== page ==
What is the true nature of reality

May be it’s not what you see: The String Theory


What is the true nature of reality?

In order to find an answer, humans come developed various stories to explain the world itself. Scientists test those stories again and again and learn what needs to be kept for further discoveries and what to throw away. But the more we learn about the universe the more complicated and weird our theories become, like ‘String Theory,’ a famous and controversial story about the nature of everything.

Why did we come up with it?

As we all know, everything we see are made up of structures called molecules. Those molecules are made up of countless even smaller things – Atoms. Initially, we thought they were the final layer of reality until we smashed them together really hard and discovered elementary particles. Elementary particles are the smallest known building blocks of the universe. According to researches, they are zero-dimensional points that take up no space. They basically comprise two major types ‘matter particles (fermions)’ and ‘force particles (bosons).’ Quarks, leptons, antiquarks, and antileptons are considered as matter particles, while gauge bosons and the Higgs bosons are called force particles. But we can no longer look at them to identify as they are too small.

Principle of uncertainty

To see something, we need light, an electromagnetic wave. This wave hits the surface of the thing and gets reflected back from it into our eye. But the particles are so small that the electromagnetic waves we used to see are too big to touch them. Visible light just passes over them. We can try to solve this by creating electromagnetic waves with much smaller wavelengths. But shorter wavelengths mean more energy. So, when we touch a particle with a wave with lots of energy it alters the particle. So, we can’t measure elementary particles preciously.

This phenomenon is called ‘The Heisenberg Uncertainty Principle’ The basis of all quantum physics.

What does a particle look like then?

We don’t know. If we look really hard, we can see a blurry sphere of influence, but not the particles themselves. We just know they exist. But if so, how can we do any science with them. Humans invented a new story, a mathematical fiction ‘The story of the point particle.’ We decided that we would pretend that a particle is a point in space. An electron is a point with a specific electric charge and a certain mass. This way, physicists could define them and calculate all their interactions. This is called quantum field theory, and it solved lots of problems. All of the standard models of particle physics is built on it. And it predicts lots of things very well. Some quantum properties of an electron, for example, have been tested and accurate up to 0.0000000000002%. So while particles are not really points, but treating them as if they were we get a pretty good picture of the universe.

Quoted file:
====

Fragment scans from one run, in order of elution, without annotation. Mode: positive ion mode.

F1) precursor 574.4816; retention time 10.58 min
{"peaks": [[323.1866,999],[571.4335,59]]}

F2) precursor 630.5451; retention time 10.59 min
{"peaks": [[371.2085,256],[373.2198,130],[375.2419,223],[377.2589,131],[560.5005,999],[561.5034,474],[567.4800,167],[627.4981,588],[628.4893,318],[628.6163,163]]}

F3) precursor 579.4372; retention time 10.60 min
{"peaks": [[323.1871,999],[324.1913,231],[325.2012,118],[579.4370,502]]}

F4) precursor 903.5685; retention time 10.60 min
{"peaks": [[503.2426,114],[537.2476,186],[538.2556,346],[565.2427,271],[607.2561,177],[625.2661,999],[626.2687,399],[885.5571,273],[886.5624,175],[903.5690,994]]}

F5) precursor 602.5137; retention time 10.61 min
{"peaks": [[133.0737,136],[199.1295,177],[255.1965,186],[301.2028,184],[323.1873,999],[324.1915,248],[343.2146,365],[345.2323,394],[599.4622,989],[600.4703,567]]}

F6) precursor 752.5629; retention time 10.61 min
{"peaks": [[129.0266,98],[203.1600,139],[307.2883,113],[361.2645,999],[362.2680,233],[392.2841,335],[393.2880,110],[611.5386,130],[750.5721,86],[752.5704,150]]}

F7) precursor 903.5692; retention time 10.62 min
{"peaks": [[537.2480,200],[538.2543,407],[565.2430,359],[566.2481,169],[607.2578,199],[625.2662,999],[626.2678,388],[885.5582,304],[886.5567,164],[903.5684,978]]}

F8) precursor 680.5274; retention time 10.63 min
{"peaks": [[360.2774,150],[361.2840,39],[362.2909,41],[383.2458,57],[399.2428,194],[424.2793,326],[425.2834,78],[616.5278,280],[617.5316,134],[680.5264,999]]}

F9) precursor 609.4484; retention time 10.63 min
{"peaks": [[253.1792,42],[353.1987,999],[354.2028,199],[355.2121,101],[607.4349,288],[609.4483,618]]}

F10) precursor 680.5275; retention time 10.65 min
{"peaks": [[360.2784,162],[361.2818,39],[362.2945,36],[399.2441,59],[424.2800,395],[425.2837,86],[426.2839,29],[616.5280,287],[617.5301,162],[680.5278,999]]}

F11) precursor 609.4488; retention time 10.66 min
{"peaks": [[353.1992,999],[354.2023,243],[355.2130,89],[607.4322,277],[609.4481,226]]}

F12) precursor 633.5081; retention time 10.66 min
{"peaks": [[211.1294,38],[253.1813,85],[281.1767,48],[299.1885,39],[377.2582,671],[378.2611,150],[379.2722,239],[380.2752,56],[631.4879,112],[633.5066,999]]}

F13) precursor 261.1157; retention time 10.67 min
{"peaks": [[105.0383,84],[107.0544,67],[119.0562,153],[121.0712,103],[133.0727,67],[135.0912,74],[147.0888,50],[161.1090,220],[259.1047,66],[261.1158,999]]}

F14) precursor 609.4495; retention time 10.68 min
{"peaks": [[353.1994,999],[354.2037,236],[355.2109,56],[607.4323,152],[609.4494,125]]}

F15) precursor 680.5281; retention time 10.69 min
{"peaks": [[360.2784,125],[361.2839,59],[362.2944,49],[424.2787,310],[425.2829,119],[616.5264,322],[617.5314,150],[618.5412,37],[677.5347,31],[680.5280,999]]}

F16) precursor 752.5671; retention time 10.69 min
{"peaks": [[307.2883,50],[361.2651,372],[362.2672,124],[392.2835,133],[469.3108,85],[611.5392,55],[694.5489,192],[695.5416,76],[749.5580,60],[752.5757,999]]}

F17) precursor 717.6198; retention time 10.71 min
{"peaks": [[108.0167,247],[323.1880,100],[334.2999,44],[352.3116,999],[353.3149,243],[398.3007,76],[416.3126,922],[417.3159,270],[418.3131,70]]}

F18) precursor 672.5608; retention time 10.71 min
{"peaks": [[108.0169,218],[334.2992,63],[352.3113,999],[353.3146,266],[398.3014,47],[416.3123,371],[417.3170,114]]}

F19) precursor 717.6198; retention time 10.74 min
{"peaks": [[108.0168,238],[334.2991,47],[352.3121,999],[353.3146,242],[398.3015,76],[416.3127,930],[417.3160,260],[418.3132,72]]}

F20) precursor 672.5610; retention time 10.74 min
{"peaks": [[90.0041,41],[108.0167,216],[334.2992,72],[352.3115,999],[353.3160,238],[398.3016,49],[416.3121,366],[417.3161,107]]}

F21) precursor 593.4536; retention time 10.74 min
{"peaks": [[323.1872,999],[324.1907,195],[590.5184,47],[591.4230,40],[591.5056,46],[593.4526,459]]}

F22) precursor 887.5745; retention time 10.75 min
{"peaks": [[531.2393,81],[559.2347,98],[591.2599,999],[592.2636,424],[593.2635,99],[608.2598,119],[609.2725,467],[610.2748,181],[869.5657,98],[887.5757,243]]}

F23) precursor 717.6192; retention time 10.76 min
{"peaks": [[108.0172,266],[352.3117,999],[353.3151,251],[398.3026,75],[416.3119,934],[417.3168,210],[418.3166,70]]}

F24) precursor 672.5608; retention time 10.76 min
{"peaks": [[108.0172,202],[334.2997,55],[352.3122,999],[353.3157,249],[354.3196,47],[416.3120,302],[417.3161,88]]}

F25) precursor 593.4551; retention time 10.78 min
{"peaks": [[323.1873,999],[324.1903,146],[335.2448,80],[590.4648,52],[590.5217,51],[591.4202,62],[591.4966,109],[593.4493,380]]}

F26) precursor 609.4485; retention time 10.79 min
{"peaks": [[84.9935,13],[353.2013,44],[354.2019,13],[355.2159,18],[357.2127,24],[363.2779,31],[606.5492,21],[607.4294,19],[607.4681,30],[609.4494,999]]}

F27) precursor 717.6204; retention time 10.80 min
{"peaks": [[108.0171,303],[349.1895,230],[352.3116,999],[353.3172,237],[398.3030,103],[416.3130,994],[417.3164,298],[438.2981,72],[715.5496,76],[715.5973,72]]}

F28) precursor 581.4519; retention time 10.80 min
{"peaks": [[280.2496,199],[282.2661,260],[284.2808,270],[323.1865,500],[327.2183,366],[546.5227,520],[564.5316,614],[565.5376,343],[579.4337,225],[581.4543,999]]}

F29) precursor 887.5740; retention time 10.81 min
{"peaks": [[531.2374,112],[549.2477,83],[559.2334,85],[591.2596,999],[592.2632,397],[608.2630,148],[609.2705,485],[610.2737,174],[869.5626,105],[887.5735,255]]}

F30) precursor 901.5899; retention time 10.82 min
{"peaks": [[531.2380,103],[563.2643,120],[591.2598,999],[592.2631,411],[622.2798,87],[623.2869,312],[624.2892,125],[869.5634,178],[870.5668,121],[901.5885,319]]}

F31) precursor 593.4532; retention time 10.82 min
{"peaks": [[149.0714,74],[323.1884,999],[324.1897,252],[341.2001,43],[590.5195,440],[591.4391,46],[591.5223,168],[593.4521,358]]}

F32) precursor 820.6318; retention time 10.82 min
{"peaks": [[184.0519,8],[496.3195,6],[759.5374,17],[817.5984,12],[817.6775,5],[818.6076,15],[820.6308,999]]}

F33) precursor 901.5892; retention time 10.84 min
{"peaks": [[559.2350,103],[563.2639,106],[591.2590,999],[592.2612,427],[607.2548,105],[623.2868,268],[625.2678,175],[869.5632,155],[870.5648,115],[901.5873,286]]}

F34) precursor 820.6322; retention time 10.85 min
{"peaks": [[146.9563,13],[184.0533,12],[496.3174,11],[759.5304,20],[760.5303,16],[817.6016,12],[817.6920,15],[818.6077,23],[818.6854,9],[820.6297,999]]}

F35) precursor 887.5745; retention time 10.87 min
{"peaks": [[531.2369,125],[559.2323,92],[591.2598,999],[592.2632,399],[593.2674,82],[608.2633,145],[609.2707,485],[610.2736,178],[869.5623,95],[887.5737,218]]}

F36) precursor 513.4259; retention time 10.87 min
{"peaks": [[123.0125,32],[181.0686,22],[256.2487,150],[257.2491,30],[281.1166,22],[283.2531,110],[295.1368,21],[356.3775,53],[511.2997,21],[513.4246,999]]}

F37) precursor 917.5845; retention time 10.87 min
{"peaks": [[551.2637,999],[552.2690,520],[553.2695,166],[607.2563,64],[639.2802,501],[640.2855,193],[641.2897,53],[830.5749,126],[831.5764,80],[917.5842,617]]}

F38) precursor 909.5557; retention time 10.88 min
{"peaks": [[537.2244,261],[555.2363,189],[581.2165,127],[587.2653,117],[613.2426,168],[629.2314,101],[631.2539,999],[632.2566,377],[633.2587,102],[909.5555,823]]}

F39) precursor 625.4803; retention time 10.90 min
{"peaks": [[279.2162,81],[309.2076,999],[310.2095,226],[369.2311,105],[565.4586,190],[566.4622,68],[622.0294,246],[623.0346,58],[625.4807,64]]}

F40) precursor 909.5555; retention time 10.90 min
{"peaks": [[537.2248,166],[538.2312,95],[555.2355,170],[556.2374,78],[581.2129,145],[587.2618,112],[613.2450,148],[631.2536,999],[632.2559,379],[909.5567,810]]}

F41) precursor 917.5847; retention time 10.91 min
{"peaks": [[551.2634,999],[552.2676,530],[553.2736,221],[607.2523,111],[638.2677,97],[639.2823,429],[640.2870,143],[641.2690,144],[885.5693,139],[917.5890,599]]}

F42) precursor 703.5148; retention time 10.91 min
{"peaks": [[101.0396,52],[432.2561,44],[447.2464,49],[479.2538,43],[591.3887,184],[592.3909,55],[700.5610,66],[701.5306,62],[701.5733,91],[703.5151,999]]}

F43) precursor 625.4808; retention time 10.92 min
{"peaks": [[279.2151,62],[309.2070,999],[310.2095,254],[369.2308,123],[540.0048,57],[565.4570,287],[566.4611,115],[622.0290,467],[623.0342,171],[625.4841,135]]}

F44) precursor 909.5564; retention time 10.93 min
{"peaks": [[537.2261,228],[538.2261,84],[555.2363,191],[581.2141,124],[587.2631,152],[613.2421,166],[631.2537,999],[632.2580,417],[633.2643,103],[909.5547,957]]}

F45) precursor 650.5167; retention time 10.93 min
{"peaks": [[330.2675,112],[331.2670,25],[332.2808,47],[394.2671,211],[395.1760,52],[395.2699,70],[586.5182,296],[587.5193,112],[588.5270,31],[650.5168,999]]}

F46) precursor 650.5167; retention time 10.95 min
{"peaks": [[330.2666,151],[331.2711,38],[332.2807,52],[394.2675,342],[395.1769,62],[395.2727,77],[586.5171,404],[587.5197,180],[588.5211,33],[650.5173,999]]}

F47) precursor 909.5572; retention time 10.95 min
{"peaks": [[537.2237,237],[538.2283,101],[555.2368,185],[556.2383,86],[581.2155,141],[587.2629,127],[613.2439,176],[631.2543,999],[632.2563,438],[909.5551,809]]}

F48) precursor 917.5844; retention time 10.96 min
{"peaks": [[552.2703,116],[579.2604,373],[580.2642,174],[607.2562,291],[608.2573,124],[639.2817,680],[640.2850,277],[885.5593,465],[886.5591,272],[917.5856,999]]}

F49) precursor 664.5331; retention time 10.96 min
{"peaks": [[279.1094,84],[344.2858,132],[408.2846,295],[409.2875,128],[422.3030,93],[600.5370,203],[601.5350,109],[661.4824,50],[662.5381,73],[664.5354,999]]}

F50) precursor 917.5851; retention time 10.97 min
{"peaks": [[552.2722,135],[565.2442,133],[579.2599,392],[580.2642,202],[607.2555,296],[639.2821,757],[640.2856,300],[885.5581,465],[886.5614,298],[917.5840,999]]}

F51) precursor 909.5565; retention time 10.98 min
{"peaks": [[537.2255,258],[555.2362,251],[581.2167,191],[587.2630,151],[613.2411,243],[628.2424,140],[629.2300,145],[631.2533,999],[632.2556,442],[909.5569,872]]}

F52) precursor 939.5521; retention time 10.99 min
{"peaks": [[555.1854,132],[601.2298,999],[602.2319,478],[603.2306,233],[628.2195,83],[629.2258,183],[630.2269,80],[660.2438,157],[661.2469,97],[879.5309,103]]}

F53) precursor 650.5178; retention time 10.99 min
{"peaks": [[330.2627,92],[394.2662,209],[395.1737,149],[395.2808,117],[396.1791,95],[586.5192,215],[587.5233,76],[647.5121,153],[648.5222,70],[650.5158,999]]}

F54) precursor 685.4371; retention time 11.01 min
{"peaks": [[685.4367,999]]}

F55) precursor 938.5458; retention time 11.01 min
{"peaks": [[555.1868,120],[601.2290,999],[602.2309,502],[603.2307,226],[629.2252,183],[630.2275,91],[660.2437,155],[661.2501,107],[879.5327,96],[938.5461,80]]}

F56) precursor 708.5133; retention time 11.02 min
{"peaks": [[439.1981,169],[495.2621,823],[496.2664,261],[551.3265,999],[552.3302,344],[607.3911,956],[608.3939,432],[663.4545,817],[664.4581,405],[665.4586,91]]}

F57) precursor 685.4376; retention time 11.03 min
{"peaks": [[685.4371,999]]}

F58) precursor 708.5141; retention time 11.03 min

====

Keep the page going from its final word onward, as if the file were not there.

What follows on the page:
This idea actually helped for the advancement of science and led to a lot of real-world technology we use every day. Ex- Quantum Solvents, Hadron therapy, Maglev trains.

Where we place Gravity?

In quantum mechanics, all physical forces are carried by certain particles. But, there’s a huge problem when it comes to gravity. According to Ernestine’s theory of general relativity, gravity is not a force like the other in the universe. If the universe is a play particles are the actors, while the gravity is the stage. Gravity is a theory of geometry. It is the Geometry of space-time itself of distances, which we need to describe with absolute precision. But since there is no way to preciously measure things in the quantum world, the story of gravity doesn’t work with the story of quantum physics. When physicists tried to add gravity to the story by inventing a new particle their mathematics broke down.

From Points to Strings…

So, later smart scientists came up with a new story. They asked: what is more complicated than a point? A line or a string? String theory was born. What makes string theory more elegant, Is that it describes many different elementary particles s different modes of vibration of the string. Just like a violin string vibrating differently can give you many different notes; a string can give you different particles. Most importantly, this includes gravity. String theory promised to unify all fundamental forces of the universe. This caused enormous excitement and it became a possible theory of everything.

Much of the maths involving a consistent string theory do not work in our universe if we consider it as a 3 spatial (space) dimensional and one temporal (time) dimension. String theory needs 10 dimensions to work out. So, scientists did calculations in model universes. And then tried to get rid of the six additional dimensions and describe our own universe. But so far, nobody has succeeded and no prediction of string theory has proven experimentally. So, one could argue that string theory isn’t useful at all. Science is all about predictions and experiments. Physics is based on maths. 1+2 = 3, this is true no matter how you feel about it. And the maths in string theory does work out. That’s why string theory is still useful and gives us hope to find the reality of everything. String theory may point us in the right direction.

Watch this you tube video simply explaining The String Theory.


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